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Section III. Analeptic Agents (Brain Stem Stimulants) - Pharmacology I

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(3)  Methamphetamine hydrochloride (Desoxyn). This drug is similar to
dextroamphetamine in terms of its ability to suppress the appetite. However, its abuse
potential is such that it is rarely used any longer for this purpose.
c.  Other Agents. Many other drugs produce pharmacological effects similar
to those produced by the amphetamines. These are most often used for their ability to
suppress the patient's appetite. Sometimes you will find these medications combined
with other drugs (for example, a sedative or an antianxiety agent) in order to counteract
the stimulation they produce.
(1)  Pemoline (Cylert). This drug is used in the treatment of ADHD. It is
usually prescribed in a graduated dose - beginning with a 37.5-milligram daily dose. It
is then gradually increased at 1-week intervals of 18.75 milligrams until a desired clinical
response is observed. The most common side effect seen with this agent is insomnia.
Pemoline appears to have a lower abuse potential than methylphenidate; pemoline is
classified as a Note Q drug. The drug is supplied in the form of 18.75, 37.5, and 75
milligram tablets.
(2)  Diethylpropion hydrochloride (Tenuate). Diethylpropion hydrochloride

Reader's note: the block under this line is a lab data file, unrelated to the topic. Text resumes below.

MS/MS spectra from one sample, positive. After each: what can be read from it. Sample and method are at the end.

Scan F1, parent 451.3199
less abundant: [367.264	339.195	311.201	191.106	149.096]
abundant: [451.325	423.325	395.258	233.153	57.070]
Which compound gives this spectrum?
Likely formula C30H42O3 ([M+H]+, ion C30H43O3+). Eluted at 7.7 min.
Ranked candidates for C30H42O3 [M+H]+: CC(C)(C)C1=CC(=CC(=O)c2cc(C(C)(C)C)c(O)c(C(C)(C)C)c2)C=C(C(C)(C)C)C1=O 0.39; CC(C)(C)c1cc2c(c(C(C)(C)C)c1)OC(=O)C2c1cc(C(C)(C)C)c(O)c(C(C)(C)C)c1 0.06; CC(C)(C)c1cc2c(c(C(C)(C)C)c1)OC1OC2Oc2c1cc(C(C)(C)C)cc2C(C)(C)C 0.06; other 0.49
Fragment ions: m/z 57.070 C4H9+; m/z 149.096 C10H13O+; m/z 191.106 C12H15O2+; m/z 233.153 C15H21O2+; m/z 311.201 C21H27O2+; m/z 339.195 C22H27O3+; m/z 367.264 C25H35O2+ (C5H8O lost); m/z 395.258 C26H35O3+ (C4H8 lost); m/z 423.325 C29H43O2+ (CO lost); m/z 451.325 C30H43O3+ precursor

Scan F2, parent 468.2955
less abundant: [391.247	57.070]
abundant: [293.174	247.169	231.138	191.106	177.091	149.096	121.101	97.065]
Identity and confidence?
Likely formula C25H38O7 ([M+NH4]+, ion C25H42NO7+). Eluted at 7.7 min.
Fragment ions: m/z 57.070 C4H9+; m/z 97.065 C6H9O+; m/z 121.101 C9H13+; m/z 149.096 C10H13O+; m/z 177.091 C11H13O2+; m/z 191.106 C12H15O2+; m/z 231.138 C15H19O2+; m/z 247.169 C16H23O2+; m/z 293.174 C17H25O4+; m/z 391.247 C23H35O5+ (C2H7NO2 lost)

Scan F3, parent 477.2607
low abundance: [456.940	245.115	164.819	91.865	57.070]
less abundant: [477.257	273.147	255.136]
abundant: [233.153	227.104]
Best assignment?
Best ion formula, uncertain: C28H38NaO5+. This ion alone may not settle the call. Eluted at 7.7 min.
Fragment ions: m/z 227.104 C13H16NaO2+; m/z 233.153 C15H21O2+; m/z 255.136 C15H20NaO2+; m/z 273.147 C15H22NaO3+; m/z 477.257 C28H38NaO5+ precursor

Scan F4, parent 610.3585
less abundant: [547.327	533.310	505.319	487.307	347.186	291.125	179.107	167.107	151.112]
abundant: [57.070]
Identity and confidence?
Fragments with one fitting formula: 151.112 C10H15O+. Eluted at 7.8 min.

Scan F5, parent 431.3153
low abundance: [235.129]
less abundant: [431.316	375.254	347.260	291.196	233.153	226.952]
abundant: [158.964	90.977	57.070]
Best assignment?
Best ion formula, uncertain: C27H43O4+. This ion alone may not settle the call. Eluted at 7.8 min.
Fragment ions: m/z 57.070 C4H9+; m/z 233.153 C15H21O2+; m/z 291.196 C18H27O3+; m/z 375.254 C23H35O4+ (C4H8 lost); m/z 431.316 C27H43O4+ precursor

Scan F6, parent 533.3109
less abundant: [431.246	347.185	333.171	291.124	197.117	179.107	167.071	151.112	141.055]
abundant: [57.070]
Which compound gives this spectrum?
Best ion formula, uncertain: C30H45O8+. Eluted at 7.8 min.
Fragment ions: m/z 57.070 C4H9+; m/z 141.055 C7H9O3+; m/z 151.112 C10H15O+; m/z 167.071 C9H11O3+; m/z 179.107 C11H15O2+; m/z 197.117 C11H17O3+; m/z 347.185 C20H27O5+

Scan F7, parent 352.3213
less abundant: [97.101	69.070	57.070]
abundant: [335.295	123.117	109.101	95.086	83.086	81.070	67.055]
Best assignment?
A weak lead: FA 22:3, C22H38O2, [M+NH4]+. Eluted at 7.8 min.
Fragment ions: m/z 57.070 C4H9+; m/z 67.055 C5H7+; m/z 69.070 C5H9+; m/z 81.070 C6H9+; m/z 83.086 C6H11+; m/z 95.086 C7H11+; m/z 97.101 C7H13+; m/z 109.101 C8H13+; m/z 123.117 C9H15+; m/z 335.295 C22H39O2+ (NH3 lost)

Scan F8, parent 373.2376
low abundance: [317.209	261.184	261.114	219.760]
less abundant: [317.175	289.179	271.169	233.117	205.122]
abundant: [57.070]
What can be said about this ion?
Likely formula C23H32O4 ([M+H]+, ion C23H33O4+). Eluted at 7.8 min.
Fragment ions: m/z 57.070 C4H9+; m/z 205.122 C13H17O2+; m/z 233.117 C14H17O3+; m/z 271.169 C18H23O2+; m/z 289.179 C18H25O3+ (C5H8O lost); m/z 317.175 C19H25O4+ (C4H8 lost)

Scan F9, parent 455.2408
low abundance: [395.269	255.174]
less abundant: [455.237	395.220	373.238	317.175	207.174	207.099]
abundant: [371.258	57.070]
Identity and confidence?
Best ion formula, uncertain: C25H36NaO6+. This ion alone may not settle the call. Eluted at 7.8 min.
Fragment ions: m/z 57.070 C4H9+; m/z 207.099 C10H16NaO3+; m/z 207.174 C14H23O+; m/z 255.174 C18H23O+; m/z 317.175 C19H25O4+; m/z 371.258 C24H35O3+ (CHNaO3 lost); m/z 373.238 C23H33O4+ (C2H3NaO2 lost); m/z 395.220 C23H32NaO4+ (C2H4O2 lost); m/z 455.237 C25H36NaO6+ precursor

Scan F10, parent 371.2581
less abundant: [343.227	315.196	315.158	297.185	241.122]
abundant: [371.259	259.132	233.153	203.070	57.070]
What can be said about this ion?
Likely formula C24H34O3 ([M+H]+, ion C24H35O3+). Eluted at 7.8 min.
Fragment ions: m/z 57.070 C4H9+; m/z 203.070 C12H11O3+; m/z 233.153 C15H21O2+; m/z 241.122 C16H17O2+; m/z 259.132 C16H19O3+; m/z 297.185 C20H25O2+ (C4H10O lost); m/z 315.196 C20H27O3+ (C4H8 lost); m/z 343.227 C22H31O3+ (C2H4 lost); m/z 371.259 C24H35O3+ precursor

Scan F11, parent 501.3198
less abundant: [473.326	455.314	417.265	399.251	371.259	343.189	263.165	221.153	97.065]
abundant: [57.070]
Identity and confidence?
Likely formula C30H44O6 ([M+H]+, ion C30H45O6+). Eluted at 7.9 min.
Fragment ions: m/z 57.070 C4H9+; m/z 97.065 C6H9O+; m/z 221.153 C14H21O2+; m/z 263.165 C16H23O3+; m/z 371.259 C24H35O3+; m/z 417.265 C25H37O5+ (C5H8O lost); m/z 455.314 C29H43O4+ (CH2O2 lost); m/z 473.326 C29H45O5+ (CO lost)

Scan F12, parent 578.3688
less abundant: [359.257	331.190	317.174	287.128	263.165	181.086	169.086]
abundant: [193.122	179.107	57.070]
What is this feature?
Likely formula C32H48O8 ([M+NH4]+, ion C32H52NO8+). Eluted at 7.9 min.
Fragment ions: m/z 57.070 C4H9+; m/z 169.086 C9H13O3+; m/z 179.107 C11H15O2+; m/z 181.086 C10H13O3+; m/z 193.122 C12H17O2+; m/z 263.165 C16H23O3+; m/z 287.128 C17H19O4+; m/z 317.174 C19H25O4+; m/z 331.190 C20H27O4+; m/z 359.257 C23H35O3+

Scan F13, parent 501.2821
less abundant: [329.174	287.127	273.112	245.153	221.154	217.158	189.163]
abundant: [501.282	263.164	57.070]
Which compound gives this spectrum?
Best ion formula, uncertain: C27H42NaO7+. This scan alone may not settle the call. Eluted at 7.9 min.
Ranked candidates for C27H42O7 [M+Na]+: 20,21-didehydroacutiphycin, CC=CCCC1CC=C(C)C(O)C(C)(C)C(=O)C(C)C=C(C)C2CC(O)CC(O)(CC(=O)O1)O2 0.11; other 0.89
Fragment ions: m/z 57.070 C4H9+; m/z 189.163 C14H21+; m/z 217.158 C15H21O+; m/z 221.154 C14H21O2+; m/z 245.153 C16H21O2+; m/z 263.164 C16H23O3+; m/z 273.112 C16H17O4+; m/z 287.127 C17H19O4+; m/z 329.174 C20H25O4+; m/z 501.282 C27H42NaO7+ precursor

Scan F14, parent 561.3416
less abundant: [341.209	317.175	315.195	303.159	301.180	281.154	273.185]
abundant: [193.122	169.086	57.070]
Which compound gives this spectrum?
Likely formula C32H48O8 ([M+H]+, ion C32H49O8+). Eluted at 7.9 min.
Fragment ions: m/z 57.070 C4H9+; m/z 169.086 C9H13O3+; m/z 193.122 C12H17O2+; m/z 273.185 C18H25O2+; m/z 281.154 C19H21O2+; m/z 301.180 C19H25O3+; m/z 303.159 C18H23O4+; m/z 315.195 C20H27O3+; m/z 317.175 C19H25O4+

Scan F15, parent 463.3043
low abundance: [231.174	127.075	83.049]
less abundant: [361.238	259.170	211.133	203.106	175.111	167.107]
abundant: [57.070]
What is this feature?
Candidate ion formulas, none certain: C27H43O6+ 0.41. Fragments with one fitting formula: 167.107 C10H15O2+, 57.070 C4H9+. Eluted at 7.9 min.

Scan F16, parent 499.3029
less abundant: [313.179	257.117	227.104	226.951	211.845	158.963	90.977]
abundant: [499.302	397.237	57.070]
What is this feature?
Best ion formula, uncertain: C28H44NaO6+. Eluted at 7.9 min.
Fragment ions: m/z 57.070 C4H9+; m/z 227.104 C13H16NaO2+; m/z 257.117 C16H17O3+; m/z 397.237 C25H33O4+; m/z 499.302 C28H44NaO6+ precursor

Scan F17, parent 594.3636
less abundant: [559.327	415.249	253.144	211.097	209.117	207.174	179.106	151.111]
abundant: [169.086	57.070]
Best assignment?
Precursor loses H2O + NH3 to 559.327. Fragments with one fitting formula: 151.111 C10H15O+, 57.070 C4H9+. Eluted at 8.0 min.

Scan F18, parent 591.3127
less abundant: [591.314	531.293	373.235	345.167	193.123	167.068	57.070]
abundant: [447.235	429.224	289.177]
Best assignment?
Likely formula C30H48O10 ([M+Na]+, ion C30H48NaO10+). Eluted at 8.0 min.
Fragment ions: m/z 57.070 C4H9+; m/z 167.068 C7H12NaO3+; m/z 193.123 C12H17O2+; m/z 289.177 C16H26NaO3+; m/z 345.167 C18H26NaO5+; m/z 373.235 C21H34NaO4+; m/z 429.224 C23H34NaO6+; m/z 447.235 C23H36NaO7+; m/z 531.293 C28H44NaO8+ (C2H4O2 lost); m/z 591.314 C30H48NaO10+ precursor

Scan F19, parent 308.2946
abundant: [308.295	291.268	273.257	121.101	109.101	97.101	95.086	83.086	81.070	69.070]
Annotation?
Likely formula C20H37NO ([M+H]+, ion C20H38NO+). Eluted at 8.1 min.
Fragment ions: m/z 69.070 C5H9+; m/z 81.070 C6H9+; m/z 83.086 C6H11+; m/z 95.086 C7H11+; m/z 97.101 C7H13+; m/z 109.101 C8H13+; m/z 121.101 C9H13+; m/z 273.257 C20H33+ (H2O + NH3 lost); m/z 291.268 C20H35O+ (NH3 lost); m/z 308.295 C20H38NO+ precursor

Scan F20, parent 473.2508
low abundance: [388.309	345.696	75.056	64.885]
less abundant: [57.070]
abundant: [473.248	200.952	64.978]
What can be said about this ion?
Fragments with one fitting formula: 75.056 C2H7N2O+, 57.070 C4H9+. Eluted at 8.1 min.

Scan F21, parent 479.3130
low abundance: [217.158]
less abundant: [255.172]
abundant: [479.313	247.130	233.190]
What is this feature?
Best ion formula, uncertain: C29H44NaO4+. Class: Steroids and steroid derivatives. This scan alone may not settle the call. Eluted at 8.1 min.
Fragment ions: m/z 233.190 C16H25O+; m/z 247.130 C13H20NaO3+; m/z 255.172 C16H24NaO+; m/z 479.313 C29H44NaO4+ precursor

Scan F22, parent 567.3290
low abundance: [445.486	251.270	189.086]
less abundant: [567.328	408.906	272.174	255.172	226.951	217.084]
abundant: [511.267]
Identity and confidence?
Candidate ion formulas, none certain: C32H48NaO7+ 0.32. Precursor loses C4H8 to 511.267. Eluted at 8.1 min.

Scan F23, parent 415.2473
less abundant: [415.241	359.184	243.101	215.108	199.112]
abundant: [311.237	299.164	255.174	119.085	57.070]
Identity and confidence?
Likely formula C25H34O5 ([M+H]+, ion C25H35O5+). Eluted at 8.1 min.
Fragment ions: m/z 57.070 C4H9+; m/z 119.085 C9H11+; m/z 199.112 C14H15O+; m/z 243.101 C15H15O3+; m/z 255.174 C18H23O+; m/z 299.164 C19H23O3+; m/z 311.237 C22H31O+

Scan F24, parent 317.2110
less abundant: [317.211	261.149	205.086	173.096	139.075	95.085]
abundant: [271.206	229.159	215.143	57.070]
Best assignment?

is used as an appetite suppressant. It is less effective in this use than the
amphetamines. It produces such side effects as dryness of the mouth, nausea, and
headaches. It is available in both 25-milligram tablets and 75-milligram (timed-release)
tablets. Diethylpropion is a Note Q drug.
(3)  Phendimetrazine tartrate (Prelu-2). This drug is used as an appetite
suppressant. Long-term use of the drug, especially in large doses, may produce
psychic dependence. It produces such side effects as nervousness, excitement,
euphoria, and dryness of the mouth. It is supplied in 35-mIlligram tablets and capsules
and 105-milligram (timed-release) capsules. Phendimetrazine is a Note Q drug.
Section III. ANALEPTIC AGENTS (BRAIN STEM STIMULANTS)
10-6. INTRODUCTION
a.  Analeptic agents are drugs that produce two primary effects. One, they
stimulate the nerve cells of the body's respiratory center when it has been depressed by
some condition (for example, illness or drugs). Two, they stimulate nerve cell centers
responsible for keeping a person conscious.
b.  Analeptic agents are not commonly used today because of the stimulation
they produce in doses sufficient to produce their analeptic effect. These agents can
produce such undesirable effects as convulsions, respiratory problems, or vomiting.
MD0804
10-5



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